Function of Acetylcholine Receptors in Reconstituted Liposomes

  • Mark G. McNamee
  • Owen T. Jones
  • Tung Ming Fong

Abstract

The nicotinic acetylcholine receptor (AChR) from the electric organ of various Torpedo species is the best-characterized neurotransmitter receptor and one of the best-characterized integral membrane proteins. The relative ease with which AChR can be isolated and purified from Torpedo californica electroplax in large quantities, coupled with the similarity between Torpedo AChR and mammalian skeletal muscle AChR, makes the Torpedo receptor an ideal model protein for studies of receptors, ion channels, and membrane proteins in general. The function of the AChR can be divided into four subfunctions, each of which reveals an intriguing facet of the receptor protein: (1) ligand recognition and binding; (2) coupling of ligand binding to a cation-specific ion channel; (3) cation permeation; and (4) desensitization, a complex process by which the ion channel is reversibly inactivated in the prolonged presence of activating ligands. Under normal physiological conditions, the acetylcholine-induced opening of AChR ion channels leads to a transient increase in cation permeability that results in membrane depolarization. The depolarization can ultimately lead to muscle contraction, signal conduction, or voltage changes depending on the tissues involved.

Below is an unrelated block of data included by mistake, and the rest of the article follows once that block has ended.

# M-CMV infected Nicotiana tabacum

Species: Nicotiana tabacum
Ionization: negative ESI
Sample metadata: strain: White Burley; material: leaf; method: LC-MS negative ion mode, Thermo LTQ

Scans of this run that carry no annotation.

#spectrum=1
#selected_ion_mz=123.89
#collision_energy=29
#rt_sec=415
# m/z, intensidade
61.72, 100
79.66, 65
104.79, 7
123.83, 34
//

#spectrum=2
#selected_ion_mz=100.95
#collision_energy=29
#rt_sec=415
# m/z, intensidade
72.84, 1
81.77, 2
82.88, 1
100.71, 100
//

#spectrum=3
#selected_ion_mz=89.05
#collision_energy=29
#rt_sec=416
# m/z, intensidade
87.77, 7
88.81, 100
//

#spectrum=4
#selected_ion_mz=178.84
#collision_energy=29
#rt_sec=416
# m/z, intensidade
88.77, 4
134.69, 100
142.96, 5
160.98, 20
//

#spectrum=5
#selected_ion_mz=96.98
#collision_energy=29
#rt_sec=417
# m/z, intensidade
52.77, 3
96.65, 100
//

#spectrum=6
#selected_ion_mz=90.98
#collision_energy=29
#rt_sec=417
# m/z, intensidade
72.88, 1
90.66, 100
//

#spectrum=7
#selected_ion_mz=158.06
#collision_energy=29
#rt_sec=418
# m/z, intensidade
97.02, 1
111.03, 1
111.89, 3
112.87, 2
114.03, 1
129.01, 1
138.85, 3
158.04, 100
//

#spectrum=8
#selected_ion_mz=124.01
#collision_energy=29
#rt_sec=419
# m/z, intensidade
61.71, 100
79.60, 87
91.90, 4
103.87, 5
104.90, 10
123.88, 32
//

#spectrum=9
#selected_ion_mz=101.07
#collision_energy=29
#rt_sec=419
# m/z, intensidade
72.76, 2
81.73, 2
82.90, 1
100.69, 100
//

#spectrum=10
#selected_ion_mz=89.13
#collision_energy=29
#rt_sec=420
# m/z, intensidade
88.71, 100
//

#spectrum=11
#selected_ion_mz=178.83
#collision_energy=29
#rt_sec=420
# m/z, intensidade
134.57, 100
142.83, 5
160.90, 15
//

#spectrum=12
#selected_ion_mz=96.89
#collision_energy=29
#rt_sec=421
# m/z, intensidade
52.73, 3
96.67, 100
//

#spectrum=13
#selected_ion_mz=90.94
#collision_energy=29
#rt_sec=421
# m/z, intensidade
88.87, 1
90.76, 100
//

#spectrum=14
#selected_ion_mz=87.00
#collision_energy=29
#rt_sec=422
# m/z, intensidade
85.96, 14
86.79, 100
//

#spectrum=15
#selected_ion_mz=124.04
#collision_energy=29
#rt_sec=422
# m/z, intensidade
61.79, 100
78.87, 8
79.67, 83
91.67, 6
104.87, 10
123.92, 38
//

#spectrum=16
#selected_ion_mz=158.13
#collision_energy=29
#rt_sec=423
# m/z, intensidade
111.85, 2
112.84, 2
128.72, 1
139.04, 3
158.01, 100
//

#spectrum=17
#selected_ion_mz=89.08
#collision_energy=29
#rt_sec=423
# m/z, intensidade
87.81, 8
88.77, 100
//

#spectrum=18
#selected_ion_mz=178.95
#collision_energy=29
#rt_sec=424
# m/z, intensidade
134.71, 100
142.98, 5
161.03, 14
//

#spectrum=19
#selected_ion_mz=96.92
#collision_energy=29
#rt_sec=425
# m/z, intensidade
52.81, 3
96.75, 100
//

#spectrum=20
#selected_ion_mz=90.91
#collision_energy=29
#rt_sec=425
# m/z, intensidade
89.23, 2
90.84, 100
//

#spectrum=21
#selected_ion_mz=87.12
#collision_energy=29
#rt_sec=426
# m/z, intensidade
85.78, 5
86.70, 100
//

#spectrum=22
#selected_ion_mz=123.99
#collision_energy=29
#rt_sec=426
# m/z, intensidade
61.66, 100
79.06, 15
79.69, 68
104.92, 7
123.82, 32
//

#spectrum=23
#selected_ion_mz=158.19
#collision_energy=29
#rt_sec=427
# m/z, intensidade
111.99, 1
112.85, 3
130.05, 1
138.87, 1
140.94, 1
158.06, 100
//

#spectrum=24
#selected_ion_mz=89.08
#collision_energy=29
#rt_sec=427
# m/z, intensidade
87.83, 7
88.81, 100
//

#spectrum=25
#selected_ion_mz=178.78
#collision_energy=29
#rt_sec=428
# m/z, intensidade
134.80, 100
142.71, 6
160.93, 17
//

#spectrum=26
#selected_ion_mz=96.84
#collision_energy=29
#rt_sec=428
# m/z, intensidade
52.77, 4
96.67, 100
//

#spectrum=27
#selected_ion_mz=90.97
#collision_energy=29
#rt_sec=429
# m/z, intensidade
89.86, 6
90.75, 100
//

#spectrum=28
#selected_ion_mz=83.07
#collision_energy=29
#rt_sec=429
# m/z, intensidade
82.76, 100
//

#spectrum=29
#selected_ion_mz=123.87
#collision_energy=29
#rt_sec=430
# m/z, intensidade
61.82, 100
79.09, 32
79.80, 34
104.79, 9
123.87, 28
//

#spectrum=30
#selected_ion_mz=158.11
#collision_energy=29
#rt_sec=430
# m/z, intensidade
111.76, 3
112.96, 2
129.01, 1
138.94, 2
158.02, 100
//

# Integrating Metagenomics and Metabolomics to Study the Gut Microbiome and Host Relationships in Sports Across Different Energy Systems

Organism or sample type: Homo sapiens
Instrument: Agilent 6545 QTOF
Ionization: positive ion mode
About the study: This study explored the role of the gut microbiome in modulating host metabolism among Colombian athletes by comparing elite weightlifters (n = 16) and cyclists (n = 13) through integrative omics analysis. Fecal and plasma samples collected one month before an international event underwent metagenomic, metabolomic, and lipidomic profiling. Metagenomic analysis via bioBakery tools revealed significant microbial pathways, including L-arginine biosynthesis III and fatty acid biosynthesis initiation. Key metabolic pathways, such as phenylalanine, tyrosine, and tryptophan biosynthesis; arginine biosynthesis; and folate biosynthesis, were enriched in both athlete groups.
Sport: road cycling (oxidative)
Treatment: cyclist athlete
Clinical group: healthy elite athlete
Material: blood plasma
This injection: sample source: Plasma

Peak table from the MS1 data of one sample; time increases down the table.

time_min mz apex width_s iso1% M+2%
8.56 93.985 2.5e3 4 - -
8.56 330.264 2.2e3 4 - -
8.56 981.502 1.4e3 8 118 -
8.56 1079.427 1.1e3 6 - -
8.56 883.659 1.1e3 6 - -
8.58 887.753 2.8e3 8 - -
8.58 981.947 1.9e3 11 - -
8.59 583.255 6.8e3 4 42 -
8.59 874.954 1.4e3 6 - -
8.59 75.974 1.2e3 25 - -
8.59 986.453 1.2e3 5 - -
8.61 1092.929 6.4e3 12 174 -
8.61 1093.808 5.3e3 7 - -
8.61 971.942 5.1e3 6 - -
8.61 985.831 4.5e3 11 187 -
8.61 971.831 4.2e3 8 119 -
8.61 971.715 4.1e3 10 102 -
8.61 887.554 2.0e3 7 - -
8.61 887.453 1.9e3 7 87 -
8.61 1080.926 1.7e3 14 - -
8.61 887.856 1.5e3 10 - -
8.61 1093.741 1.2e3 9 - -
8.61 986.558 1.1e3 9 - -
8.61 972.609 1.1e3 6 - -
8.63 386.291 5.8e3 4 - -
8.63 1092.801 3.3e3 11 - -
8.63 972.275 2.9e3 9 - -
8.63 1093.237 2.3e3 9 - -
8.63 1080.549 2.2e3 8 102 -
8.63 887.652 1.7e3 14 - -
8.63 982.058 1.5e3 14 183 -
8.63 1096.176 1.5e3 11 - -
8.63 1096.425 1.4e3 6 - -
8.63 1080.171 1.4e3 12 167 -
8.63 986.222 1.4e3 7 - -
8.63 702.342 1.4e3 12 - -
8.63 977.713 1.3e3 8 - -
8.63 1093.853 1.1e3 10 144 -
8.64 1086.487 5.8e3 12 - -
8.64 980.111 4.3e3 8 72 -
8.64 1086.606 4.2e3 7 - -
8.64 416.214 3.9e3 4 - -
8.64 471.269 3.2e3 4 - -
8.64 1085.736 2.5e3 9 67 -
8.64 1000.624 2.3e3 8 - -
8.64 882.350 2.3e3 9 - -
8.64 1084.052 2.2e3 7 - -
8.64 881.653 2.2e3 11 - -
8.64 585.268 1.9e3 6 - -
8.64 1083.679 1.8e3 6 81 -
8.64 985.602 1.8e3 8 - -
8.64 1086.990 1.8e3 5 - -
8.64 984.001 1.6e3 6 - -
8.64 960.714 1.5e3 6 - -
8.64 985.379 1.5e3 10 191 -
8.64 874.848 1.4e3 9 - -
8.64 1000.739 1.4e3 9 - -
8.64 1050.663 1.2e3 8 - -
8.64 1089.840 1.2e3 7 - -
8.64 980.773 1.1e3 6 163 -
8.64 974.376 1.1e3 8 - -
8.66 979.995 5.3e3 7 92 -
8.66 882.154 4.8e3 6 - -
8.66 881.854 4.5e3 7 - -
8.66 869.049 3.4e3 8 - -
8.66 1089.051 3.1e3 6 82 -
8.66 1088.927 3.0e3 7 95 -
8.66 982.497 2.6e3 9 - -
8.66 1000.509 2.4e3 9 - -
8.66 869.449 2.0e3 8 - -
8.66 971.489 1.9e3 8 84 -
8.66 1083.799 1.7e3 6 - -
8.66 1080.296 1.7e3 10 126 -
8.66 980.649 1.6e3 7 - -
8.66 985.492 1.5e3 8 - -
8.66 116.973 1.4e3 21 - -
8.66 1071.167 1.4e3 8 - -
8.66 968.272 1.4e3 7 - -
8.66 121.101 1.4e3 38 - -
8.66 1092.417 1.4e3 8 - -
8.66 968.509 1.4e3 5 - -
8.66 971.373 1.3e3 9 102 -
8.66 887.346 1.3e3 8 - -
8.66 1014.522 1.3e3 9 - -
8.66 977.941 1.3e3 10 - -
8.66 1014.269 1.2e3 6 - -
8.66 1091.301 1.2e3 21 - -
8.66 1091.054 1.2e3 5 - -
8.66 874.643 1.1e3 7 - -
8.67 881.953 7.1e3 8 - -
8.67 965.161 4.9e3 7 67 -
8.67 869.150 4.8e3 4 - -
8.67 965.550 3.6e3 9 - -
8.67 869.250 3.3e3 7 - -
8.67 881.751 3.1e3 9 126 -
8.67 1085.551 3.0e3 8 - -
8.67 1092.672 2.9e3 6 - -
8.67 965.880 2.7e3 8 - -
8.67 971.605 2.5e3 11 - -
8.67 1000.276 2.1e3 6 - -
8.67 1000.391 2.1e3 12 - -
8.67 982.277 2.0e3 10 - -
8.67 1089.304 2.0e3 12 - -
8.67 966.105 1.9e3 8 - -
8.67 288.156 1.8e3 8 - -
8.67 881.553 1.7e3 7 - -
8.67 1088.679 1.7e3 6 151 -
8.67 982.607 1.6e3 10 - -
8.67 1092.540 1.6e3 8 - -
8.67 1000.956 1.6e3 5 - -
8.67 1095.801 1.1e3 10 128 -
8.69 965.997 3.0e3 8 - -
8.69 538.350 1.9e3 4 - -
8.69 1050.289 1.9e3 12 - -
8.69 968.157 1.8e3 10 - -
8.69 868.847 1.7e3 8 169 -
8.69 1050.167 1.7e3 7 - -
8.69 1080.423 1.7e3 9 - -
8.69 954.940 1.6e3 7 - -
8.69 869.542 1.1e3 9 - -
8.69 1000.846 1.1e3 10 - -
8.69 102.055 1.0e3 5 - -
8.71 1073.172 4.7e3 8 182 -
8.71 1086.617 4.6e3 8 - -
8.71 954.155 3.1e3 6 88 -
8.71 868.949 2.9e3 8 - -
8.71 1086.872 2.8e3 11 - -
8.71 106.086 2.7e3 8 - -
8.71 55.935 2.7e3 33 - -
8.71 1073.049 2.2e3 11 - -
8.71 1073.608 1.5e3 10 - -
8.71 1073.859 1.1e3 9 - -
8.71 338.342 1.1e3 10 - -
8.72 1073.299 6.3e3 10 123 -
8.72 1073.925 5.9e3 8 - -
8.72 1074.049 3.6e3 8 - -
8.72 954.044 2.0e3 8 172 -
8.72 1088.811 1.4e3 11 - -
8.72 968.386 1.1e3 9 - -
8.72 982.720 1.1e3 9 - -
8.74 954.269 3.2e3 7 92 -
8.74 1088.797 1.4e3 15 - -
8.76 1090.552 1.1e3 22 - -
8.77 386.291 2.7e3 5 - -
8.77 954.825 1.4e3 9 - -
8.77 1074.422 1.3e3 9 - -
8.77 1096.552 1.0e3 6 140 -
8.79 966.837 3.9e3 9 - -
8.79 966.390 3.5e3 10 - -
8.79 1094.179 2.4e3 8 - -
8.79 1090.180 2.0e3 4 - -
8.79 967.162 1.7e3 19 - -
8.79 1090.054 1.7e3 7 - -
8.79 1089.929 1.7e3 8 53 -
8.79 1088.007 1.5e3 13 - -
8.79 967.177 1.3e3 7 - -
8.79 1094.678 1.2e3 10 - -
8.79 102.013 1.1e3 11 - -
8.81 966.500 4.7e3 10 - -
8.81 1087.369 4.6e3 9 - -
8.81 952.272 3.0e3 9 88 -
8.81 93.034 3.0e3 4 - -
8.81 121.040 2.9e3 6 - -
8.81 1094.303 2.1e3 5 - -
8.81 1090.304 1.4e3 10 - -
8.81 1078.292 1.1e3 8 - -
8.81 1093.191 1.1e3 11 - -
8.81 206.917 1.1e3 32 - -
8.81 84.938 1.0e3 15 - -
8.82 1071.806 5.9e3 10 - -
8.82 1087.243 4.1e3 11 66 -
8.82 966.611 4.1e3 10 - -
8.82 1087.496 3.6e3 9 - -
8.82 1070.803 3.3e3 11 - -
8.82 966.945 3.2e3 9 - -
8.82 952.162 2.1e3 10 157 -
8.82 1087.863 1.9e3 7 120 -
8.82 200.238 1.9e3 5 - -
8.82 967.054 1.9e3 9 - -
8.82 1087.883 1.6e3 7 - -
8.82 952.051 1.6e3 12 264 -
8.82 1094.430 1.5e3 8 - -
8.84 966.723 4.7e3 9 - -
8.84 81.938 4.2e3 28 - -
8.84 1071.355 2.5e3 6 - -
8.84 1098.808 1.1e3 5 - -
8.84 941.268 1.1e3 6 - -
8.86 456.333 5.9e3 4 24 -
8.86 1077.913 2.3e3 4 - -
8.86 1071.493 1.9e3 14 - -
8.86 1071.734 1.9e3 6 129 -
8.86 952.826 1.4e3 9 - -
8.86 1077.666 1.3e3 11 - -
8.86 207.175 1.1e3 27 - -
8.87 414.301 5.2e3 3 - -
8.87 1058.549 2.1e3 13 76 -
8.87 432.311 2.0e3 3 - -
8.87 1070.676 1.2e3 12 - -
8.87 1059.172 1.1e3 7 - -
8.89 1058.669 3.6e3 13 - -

Keywords

Acetylcholine Receptor Agonist Binding Flux Response Boundary Lipid Reconstituted Membrane 
These keywords were added by machine and not by the authors. This process is experimental and the keywords may be updated as the learning algorithm improves.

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Copyright information

© Springer Science+Business Media New York 1986

Authors and Affiliations

  • Mark G. McNamee
    • 1
  • Owen T. Jones
    • 1
  • Tung Ming Fong
    • 1
  1. 1.Department of Biochemistry and BiophysicsUniversity of CaliforniaDavisUSA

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